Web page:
How do you find points of inflection and determine the intervals of concavity given #y=2x^44x^2+1#?
inflection points
concave up
concave down
Using the second derivative test, let's:
Determine the relative highest and lowest points:
Locate the inflection points:
Concavity intervals:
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To find points of inflection and determine the intervals of concavity for the function ( y = 2x^4  4x^2 + 1 ), follow these steps:
 Find the second derivative of the function.
 Set the second derivative equal to zero and solve for ( x ) to find the potential points of inflection.
 Test the intervals between these points of inflection using the second derivative test to determine the concavity of the function.
Let's go through each step:

Find the second derivative of the function ( y = 2x^4  4x^2 + 1 ): [ y' = 8x^3  8x ] [ y'' = 24x^2  8 ]

Set the second derivative equal to zero and solve for ( x ) to find potential points of inflection: [ 24x^2  8 = 0 ] [ 24x^2 = 8 ] [ x^2 = \frac{8}{24} = \frac{1}{3} ] [ x = \pm \sqrt{\frac{1}{3}} ]

Test the intervals between these points of inflection:
 Choose a value of ( x ) in each interval and plug it into the second derivative.
 If ( y'' > 0 ), the function is concave up in that interval.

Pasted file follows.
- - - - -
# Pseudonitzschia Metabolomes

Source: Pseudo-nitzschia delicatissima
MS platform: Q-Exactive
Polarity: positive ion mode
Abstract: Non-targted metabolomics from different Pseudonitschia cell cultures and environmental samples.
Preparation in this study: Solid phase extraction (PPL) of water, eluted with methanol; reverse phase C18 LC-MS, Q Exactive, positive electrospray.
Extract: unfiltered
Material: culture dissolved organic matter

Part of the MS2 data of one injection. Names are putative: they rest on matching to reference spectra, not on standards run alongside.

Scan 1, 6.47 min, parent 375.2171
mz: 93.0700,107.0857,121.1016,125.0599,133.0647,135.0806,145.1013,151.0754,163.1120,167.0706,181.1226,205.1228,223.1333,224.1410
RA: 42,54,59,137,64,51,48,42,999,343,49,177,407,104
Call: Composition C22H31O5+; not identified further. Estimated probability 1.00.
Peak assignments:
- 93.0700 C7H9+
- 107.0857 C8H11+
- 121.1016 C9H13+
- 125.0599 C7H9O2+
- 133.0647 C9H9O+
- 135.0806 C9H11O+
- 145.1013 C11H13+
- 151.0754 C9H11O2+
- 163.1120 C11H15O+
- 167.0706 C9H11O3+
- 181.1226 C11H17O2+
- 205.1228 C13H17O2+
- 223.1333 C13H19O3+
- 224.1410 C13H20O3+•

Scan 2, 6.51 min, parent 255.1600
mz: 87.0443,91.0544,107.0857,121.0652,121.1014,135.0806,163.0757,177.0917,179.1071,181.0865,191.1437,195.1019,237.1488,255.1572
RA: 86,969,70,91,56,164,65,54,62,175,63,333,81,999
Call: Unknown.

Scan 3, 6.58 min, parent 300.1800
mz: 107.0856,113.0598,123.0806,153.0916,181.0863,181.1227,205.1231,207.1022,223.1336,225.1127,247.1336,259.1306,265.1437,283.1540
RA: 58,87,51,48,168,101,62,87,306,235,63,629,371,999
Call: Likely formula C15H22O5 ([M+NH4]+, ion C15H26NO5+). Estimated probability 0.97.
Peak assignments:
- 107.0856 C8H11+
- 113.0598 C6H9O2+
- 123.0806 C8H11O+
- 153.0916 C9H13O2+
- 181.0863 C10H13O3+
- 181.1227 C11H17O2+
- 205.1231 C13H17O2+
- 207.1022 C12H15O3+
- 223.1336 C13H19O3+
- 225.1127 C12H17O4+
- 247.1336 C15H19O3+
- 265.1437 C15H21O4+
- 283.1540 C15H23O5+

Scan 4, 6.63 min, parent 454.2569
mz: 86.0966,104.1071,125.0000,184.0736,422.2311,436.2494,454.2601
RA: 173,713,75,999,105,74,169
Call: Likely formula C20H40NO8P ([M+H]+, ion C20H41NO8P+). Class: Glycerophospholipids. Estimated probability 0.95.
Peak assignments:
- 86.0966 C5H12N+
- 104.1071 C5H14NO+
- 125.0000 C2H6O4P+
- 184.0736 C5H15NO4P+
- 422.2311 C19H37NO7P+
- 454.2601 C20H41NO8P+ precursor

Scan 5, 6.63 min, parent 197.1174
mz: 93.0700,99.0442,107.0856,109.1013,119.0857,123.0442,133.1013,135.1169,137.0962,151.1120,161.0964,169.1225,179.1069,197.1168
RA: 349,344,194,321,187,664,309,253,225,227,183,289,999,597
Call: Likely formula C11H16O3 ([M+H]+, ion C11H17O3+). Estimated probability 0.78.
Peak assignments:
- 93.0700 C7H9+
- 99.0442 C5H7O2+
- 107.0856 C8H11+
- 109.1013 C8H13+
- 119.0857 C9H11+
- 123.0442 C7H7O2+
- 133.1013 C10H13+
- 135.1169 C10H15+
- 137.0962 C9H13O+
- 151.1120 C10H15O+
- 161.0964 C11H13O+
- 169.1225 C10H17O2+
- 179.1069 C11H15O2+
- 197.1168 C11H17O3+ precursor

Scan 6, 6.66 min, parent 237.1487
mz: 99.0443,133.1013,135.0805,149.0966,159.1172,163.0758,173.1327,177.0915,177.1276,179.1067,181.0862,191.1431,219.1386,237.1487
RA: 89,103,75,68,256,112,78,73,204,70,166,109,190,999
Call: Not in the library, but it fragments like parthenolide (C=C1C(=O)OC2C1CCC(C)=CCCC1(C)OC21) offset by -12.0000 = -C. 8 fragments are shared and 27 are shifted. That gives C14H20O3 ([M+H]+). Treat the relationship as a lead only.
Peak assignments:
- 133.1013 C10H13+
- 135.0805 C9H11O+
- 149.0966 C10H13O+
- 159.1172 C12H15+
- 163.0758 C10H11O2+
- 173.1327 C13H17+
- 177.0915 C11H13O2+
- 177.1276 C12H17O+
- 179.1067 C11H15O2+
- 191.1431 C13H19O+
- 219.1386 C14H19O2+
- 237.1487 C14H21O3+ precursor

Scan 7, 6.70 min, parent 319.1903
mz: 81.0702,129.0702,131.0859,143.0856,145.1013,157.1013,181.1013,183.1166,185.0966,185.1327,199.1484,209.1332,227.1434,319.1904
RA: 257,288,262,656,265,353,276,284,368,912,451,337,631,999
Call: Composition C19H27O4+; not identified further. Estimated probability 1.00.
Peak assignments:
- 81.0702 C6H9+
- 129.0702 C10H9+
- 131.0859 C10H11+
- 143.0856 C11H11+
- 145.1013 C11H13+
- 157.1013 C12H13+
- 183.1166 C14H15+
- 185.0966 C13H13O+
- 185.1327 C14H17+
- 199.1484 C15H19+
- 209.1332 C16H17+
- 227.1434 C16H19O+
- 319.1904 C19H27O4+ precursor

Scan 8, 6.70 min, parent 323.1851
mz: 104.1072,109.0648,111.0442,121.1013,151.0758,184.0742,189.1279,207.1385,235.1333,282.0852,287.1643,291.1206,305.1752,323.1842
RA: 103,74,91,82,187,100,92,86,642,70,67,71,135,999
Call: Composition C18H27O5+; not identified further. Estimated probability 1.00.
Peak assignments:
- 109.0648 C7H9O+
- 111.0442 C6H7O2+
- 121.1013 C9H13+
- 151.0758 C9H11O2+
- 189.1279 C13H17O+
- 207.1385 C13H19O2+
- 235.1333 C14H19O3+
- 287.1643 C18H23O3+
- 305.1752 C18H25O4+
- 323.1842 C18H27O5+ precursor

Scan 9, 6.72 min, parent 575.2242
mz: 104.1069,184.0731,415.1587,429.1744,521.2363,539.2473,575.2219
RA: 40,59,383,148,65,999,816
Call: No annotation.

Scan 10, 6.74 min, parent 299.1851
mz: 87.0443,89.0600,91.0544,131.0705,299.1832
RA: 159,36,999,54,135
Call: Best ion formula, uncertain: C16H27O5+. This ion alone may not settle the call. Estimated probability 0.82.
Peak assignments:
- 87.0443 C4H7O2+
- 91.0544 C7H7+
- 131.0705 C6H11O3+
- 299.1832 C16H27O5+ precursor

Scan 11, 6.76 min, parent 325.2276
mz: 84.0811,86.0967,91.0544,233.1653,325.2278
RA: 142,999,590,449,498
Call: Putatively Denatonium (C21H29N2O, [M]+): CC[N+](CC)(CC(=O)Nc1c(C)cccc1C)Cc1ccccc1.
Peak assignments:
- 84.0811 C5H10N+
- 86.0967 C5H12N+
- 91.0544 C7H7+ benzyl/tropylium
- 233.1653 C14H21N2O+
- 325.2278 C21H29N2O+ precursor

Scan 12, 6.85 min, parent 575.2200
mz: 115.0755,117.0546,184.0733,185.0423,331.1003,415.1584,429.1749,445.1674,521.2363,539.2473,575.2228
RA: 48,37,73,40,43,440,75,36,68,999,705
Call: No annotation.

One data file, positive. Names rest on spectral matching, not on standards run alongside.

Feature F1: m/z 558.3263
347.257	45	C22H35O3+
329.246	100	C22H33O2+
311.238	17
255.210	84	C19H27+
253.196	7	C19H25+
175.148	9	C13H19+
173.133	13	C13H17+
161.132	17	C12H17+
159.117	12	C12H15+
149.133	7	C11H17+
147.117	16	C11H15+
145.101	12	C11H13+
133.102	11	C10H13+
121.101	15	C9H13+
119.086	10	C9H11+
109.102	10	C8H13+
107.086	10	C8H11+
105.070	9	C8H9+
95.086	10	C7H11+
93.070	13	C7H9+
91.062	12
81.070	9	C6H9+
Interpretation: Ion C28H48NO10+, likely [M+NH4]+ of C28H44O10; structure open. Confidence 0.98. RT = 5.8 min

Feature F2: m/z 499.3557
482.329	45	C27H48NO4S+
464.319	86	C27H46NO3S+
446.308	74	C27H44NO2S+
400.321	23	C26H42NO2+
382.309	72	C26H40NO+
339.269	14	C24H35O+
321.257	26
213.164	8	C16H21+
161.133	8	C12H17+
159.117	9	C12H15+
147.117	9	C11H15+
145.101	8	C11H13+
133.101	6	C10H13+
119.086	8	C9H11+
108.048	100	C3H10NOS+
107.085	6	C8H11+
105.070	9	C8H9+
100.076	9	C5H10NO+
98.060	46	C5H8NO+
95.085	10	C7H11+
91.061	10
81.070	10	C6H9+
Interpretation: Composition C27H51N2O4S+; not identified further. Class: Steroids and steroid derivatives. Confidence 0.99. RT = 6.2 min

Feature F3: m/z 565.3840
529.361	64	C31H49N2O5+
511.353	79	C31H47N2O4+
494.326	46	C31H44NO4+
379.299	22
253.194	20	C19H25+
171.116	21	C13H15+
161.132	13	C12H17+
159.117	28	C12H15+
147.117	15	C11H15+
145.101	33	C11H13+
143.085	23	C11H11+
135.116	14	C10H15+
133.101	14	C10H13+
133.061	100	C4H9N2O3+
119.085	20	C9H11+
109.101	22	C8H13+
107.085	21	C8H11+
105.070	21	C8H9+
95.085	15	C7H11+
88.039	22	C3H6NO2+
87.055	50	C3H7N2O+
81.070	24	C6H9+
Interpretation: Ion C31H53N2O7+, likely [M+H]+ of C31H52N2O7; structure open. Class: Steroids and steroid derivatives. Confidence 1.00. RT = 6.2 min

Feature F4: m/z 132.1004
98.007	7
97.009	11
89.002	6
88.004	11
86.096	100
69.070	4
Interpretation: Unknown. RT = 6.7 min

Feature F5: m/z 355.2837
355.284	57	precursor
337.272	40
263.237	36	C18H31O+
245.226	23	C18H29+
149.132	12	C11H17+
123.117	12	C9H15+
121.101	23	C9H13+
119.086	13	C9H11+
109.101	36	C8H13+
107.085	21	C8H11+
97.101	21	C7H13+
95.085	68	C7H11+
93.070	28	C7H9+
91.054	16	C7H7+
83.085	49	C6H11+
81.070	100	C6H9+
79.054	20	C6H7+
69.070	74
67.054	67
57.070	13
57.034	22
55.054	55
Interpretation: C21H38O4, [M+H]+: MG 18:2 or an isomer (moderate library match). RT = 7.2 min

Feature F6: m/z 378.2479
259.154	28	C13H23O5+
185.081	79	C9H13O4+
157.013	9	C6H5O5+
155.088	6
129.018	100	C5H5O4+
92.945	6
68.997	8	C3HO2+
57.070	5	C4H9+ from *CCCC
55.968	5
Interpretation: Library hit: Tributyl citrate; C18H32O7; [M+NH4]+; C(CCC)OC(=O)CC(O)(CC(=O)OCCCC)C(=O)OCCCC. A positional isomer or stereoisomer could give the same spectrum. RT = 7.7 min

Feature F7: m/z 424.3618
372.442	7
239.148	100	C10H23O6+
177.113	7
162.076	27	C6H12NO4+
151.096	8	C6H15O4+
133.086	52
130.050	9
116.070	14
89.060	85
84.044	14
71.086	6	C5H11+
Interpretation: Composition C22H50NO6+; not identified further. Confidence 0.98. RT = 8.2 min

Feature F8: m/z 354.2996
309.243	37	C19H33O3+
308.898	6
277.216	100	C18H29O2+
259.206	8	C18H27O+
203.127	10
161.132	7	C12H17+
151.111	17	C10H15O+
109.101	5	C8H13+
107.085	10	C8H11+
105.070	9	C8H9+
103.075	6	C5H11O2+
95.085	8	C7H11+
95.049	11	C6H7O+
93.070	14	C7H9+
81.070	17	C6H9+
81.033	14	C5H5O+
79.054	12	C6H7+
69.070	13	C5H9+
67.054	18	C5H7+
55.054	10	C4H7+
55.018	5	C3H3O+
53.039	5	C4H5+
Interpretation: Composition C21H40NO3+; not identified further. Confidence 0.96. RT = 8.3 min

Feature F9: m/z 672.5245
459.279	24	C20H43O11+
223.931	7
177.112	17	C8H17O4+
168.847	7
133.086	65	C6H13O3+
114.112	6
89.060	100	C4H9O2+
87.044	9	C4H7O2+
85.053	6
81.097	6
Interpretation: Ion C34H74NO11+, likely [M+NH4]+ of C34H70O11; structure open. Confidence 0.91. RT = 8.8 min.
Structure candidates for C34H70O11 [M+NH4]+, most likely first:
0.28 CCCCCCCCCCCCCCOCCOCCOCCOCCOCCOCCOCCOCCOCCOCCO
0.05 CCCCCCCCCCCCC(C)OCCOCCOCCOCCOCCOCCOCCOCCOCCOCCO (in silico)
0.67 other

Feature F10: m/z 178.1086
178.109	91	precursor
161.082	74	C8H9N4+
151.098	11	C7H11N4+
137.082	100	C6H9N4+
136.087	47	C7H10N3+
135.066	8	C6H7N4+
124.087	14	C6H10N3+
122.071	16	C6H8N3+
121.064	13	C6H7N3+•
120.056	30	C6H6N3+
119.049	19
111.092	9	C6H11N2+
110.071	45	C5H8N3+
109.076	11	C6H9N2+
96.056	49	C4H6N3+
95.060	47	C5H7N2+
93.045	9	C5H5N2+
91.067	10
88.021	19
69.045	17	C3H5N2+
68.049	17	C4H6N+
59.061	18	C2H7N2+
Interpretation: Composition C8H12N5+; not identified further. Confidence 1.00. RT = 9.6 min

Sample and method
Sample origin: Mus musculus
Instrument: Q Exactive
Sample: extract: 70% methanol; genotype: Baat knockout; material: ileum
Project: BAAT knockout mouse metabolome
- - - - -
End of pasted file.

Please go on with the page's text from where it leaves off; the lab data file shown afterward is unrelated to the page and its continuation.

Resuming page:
If ( y'' < 0 ), the function is concave down in that interval.
Choose ( x = 0 ) for the interval ( (\infty, \sqrt{\frac{1}{3}}) ): [ y'' = 24(0)^2  8 = 8 < 0 ] So, the function is concave down in this interval.
Choose ( x = \frac{1}{2} ) for the interval ( (\sqrt{\frac{1}{3}}, \sqrt{\frac{1}{3}}) ): [ y'' = 24\left(\frac{1}{2}\right)^2  8 = 6  8 = 2 < 0 ] So, the function is concave down in this interval.
Choose ( x = 1 ) for the interval ( (\sqrt{\frac{1}{3}}, \infty) ): [ y'' = 24(1)^2  8 = 16 > 0 ] So, the function is concave up in this interval.
Therefore, the points of inflection are ( (\sqrt{\frac{1}{3}}, \frac{1}{2}) ) and ( (\sqrt{\frac{1}{3}}, \frac{1}{2}) ), and the intervals of concavity are ( (\infty, \sqrt{\frac{1}{3}}) ) and ( (\sqrt{\frac{1}{3}}, \infty) ), where the function is concave down, and ( (\sqrt{\frac{1}{3}}, \sqrt{\frac{1}{3}}) ), where the function is concave up.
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When evaluating a onesided limit, you need to be careful when a quantity is approaching zero since its sign is different depending on which way it is approaching zero from. Let us look at some examples.
When evaluating a onesided limit, you need to be careful when a quantity is approaching zero since its sign is different depending on which way it is approaching zero from. Let us look at some examples.
When evaluating a onesided limit, you need to be careful when a quantity is approaching zero since its sign is different depending on which way it is approaching zero from. Let us look at some examples.
When evaluating a onesided limit, you need to be careful when a quantity is approaching zero since its sign is different depending on which way it is approaching zero from. Let us look at some examples.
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